Lone Survivor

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Robin Clifford of Reeling Reviews
Robin Clifford 
Lone Survivor
Laura Clifford of Reeling Reviews
Laura Clifford 

Late on the night of 27 June 2005, a pair of MH-47 helicopters dropped members of SEAL Team 10 a mile and a half from a Named Area of Interest to search for a high-ranking Taliban leader. What started as a quick in and out mission turns into a battle for survival for the four-man team as they are surrounded and attacked by a small army of heavily-armed Taliban fighters. The men fight brilliantly against enormous odds but, when the dust of battle settles, there will be one “Lone Survivor.”

Robin:
This is a labor of love by Peter Berg and co-producer Mark Wahlberg, both of whom worked at a discount to make “Lone Survivor.” The project took the filmmakers five years to bring to fruition and you can see their commitment to show the tragic story as realistically as possible. This is done in a matter of fact manner as the mission begins with the briefing that would change the team’s destiny.

The aim of the mission, named Operation Redwing, is for SEAL Team 10 kill to capture, if possible, or kill the high-ranking Ahmad Shah and his chief lieutenant Taraq who, intelligence says, are in the NAI with only a few Taliban fighters around them. When the team rappels down from their helicopter, they set up in a camouflaged spot near the village. Very soon, though, they learn that the intelligence was wrong and many more than a few fighters are there. Team commander Mike Murphy (Taylor Kitsch) n to abort the mission but two things happen that makes things go totally wrong.

Even if you already know the story from Marcus Luttrell’s account in his book Lone Survivor, the film brings to life the violence and brutality of battle. There is tension from the start as SEAL Team 10’s leader, Lt. Commander Erik Kristensen (Eric Bana), briefs his four-man squad on there capture/kill mission. This tension ramps up when the team, once on the ground, realizes their assignment has gone terribly wrong and they have to fight for their lives.

Some may find the battle sequences to be over done, but the filmmakers use their over-the-top action to accentuate the desperation of the team members – Mike Murphy, Marcus Luttrell (Mark Wahlberg), Danny Dietz (Emile Hirsch) and Matt “Axe” Axelson (Ben Foster) – in trying to survive. The actors all do a good job in giving their characters life and you really sympathize with their plight. The battle scenes, and there are many, are tightly edited to show the confusion of the fight as both sides get all shot to hell. Be aware that the violence of that day is not downplayed.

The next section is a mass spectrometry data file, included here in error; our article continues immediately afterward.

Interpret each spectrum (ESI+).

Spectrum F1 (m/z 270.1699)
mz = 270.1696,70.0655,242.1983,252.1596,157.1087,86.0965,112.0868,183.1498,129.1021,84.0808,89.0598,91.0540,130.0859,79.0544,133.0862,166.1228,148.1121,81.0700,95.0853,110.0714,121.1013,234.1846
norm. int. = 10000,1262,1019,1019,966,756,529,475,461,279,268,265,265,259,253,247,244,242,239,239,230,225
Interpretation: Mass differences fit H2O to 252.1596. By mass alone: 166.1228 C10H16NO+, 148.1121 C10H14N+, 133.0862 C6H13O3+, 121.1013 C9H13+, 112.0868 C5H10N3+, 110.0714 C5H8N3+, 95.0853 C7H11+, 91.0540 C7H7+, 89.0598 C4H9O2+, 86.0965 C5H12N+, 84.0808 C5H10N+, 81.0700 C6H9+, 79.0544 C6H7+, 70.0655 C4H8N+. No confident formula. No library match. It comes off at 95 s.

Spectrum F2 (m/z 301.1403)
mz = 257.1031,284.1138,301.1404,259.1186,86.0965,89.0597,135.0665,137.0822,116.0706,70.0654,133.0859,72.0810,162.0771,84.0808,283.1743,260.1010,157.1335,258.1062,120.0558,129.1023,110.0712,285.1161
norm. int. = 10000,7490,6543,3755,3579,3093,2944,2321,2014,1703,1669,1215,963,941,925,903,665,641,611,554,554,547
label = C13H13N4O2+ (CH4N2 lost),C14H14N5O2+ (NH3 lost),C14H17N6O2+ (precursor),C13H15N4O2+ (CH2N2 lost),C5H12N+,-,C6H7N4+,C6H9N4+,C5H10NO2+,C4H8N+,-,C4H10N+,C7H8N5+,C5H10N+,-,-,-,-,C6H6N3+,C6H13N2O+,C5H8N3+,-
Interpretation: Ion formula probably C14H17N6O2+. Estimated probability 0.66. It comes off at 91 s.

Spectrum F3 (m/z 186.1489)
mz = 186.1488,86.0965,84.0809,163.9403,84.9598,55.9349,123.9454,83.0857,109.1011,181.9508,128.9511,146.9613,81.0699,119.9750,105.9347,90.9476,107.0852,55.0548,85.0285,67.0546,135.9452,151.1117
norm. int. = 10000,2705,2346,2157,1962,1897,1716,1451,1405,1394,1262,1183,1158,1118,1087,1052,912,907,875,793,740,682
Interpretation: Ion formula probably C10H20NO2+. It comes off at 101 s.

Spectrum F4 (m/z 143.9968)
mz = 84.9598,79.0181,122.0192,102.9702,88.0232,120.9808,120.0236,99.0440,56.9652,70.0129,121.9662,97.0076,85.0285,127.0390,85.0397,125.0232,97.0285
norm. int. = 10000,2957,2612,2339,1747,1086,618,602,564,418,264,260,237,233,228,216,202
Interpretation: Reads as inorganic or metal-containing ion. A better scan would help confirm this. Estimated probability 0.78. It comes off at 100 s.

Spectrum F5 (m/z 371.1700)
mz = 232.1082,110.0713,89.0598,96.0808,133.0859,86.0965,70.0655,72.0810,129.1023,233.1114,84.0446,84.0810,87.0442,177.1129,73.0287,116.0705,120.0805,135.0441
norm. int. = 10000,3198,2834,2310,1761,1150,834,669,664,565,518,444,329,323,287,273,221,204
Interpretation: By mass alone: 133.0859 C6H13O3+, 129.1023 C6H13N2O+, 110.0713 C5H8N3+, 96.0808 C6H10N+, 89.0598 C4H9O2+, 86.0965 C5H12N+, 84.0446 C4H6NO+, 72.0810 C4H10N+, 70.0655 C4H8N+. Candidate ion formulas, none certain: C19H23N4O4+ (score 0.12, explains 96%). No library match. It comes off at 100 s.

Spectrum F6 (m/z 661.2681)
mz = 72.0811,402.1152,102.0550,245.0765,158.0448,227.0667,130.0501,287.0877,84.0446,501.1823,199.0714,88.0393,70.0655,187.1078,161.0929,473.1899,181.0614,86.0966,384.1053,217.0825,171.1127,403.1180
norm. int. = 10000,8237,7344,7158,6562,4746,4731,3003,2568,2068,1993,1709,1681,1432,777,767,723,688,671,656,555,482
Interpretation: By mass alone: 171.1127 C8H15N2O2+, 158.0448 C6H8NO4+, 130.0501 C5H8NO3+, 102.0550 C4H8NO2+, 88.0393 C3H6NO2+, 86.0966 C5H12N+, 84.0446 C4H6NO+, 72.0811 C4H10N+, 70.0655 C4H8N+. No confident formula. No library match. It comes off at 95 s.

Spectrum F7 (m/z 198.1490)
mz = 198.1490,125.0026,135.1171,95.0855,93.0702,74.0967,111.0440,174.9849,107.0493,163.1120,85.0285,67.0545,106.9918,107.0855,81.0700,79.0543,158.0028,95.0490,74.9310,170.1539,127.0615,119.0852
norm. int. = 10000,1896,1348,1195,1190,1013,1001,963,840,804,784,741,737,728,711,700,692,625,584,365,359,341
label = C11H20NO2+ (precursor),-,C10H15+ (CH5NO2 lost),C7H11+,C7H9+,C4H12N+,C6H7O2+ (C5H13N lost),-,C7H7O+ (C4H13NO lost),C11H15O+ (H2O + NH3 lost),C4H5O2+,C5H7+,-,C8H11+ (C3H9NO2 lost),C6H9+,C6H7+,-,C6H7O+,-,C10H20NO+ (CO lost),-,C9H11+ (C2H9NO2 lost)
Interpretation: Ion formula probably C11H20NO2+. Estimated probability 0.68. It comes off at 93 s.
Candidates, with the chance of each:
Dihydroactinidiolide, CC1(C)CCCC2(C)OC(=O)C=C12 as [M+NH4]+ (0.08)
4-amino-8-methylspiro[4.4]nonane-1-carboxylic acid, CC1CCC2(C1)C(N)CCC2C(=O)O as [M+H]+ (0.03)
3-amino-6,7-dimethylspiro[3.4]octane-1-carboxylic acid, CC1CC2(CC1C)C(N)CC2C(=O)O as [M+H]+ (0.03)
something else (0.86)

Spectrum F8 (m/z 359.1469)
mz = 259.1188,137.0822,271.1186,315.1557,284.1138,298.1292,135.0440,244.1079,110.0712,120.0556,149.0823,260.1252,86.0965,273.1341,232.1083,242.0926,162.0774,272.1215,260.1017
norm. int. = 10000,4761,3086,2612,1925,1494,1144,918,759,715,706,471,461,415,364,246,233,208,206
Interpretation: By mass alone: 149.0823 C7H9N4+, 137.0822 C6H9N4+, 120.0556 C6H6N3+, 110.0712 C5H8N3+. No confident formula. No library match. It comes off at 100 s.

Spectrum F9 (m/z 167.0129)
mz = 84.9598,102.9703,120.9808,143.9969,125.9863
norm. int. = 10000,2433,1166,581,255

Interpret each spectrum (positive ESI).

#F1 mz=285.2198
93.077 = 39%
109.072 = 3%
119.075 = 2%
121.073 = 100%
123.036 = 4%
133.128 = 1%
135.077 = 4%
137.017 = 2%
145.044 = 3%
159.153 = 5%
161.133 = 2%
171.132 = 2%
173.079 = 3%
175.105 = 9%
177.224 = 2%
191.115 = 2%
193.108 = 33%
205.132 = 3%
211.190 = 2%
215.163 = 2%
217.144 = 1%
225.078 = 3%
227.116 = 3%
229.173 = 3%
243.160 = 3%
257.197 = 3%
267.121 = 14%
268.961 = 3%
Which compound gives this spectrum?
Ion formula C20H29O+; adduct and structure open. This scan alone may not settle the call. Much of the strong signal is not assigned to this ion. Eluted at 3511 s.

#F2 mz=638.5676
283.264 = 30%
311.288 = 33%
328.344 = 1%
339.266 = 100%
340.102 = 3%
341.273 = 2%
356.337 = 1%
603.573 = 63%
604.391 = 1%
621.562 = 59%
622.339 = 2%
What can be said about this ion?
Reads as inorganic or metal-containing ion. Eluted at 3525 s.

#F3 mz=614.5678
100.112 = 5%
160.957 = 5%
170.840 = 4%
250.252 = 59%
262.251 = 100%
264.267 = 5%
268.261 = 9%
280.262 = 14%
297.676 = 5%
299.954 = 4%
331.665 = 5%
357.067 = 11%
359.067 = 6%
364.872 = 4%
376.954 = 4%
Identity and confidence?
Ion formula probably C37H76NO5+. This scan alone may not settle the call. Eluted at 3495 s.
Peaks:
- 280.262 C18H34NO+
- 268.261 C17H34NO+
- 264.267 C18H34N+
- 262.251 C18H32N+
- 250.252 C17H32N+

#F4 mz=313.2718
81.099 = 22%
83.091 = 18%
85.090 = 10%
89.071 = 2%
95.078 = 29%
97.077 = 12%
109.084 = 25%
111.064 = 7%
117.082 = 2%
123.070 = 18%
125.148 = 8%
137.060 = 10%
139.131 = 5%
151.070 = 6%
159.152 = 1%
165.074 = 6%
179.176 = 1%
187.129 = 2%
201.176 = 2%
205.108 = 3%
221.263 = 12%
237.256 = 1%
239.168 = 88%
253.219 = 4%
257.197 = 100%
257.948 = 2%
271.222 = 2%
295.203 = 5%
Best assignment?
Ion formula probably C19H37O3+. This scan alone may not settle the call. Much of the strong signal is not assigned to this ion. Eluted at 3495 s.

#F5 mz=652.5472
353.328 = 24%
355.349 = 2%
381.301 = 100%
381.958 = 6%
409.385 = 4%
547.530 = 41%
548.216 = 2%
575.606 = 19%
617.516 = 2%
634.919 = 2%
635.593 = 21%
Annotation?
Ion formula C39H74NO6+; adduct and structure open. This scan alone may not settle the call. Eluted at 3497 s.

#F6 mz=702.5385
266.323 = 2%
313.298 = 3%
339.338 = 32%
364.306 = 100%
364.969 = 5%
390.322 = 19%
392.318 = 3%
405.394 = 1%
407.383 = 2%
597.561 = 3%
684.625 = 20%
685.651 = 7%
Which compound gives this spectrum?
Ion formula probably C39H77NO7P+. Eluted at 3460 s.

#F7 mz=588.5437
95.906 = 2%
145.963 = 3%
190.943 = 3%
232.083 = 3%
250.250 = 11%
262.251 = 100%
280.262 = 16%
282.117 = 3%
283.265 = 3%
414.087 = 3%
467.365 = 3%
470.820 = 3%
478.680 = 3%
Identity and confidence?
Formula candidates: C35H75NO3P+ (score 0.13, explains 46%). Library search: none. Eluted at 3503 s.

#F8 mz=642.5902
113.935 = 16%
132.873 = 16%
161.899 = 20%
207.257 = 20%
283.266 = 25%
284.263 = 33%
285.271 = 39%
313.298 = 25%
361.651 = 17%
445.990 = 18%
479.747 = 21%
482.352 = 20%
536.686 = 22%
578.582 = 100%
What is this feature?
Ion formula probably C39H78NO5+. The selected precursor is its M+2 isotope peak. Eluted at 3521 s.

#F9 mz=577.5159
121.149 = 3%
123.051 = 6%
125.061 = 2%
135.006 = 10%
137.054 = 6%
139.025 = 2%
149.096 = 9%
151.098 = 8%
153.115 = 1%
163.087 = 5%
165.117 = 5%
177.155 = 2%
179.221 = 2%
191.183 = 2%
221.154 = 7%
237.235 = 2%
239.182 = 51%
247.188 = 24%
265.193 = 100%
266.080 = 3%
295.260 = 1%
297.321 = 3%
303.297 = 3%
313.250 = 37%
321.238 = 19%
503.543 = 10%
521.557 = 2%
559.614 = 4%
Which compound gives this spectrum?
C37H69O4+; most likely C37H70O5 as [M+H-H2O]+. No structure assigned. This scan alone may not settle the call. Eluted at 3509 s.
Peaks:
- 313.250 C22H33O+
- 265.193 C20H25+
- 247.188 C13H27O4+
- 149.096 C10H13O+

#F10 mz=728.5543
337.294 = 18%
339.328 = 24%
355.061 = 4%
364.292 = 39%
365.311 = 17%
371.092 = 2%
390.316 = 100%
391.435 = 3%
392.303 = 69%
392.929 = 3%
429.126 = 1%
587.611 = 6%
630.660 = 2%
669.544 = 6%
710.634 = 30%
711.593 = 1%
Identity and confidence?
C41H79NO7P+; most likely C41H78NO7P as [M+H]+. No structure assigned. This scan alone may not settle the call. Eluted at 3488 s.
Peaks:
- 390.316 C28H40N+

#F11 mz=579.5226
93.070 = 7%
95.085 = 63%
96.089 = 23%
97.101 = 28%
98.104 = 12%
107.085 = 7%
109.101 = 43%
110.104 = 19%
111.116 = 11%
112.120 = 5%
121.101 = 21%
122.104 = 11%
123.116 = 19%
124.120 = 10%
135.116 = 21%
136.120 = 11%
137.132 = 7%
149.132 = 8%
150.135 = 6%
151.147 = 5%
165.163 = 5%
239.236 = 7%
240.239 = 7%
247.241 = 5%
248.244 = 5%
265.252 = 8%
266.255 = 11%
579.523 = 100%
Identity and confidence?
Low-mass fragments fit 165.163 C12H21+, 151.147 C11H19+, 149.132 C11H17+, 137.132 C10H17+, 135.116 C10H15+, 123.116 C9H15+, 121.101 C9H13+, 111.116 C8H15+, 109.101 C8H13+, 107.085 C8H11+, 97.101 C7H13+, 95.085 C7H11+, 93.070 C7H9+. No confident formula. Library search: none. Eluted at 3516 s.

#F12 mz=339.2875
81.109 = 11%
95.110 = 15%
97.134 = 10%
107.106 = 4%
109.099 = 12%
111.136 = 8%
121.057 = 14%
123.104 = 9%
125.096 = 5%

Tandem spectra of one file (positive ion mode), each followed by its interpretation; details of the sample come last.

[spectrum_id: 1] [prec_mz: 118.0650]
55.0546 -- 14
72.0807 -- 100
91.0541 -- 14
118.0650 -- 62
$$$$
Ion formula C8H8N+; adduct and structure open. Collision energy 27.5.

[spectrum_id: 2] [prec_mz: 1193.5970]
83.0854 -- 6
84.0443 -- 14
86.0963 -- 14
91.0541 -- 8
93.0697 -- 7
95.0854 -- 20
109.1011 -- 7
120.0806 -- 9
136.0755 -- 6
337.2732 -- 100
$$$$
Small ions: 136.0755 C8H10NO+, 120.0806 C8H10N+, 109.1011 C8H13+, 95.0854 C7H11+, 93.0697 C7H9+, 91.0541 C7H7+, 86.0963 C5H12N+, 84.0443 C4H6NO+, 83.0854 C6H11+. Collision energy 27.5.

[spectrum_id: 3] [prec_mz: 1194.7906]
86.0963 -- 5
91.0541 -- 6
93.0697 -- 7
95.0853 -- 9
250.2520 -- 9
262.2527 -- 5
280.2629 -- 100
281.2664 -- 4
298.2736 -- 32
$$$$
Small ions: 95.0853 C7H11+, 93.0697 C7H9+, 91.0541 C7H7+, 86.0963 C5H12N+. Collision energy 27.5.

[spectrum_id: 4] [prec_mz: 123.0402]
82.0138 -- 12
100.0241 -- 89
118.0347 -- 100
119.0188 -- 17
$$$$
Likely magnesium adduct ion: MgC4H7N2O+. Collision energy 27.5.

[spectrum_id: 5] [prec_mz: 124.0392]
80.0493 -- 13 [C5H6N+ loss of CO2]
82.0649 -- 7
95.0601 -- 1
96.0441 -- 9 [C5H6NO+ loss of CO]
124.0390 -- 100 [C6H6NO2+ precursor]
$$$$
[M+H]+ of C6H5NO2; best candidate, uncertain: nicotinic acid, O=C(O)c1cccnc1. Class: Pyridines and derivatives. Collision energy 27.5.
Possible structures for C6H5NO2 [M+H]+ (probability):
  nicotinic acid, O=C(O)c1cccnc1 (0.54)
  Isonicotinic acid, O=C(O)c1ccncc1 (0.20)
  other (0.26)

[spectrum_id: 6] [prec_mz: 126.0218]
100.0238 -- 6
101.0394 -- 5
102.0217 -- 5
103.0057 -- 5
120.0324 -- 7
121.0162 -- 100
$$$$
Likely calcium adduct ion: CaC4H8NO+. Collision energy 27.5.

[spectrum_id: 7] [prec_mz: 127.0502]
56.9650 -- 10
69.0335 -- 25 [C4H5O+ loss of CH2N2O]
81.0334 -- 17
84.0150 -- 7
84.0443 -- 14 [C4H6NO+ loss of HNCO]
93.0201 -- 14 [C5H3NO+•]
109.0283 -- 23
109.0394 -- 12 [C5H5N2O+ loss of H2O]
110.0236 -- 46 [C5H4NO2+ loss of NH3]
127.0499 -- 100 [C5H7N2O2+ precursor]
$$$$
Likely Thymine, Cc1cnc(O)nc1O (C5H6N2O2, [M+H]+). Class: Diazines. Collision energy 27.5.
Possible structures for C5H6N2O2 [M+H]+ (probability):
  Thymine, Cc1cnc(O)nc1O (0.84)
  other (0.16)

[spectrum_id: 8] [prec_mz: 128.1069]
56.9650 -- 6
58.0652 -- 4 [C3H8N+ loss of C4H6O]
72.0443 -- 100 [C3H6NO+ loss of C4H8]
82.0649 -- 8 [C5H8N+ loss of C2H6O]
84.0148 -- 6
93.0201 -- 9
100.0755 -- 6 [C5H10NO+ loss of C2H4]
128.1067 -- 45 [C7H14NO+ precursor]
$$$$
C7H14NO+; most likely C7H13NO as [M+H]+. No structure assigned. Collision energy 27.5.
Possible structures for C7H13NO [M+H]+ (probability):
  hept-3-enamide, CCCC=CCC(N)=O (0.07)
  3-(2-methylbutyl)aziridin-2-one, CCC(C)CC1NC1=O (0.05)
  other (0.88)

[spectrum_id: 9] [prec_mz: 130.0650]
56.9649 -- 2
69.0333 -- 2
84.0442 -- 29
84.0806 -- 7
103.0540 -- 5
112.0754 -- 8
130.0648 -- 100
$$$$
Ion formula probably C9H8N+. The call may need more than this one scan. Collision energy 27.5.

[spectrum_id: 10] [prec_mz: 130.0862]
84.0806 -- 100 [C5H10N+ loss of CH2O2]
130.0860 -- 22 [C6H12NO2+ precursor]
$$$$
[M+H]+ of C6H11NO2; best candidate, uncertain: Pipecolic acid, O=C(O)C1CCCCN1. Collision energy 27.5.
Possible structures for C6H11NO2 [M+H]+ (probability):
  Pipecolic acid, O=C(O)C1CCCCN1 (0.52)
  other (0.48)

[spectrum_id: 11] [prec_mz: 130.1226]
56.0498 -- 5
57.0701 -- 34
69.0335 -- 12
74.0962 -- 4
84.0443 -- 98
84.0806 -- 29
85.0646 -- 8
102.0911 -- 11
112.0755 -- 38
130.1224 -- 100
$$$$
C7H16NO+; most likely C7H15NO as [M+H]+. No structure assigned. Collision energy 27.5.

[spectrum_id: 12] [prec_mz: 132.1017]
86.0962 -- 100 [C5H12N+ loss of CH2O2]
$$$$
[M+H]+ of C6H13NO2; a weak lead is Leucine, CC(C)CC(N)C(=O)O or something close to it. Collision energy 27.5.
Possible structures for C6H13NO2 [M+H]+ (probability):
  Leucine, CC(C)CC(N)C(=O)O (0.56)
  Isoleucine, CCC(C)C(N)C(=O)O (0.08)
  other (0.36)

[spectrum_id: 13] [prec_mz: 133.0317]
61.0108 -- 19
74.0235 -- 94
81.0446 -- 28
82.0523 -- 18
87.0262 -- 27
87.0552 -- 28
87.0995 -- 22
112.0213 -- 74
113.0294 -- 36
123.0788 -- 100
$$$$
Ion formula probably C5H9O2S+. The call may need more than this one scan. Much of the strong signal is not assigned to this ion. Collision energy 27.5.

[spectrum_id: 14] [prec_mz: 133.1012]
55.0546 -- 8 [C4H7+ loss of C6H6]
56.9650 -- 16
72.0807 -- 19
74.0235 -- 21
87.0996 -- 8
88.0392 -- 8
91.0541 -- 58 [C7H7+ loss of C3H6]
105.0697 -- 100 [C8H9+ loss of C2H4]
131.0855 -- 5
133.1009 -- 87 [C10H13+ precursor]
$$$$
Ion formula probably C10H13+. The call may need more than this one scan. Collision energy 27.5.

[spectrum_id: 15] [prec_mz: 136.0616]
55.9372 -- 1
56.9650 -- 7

“Lone Survivor” does a solid job in depicting true events but is not of the caliber of such films as Kathryn Bigelow’s terrific “The Hurt Locker.” It is, though, an honest film about survival during war. I give it a B.

Laura:
Writer/director Peter Berg ("The Kingdom," "Battleship") and his coproducer/star Mark Wahlberg have adapted Marcus Luttrell's book with an eye towards martyrdom.  While this story of four Navy Seals (Wahlberg as Lutrrell, Taylor Kitsch as Captain Michael Murphy, Emile Hirsch as Danny Dietz and Ben Foster as Matt 'Axe' Axelson) whose mission of 'many moving parts' is tense, Berg's fetishizing of every bullet and body blow during his extensive firefight is tasteless.  The logistics of the situation holds enough drama, but the filmmaker indulges in slo mo splatter, multiple angles of kill shots and bone crunching tumbles down rocky slopes, glorying in the violence done to these men.  It's "The Passion of the Christ" missing the self-sacrificial will.  Berg also can't resist heroic cliches, and so we have the men walking abreast before they're blown into the air.  Dialogue is often too neatly punctuated with gun shots.

Foster makes the strongest impression as the guy with the strongest survival instinct who keeps on fighting well past imaginable human endurance.  The film also stars Eric Bana as the base Lieutenant Commander and "The Hunger Games's" Alexander Ludwig as Shane Patton, the rookie whose indecision impacts the men in the field.  (And if you think Ron Burgundy's been everywhere lately, well he even makes an appearance here.)

C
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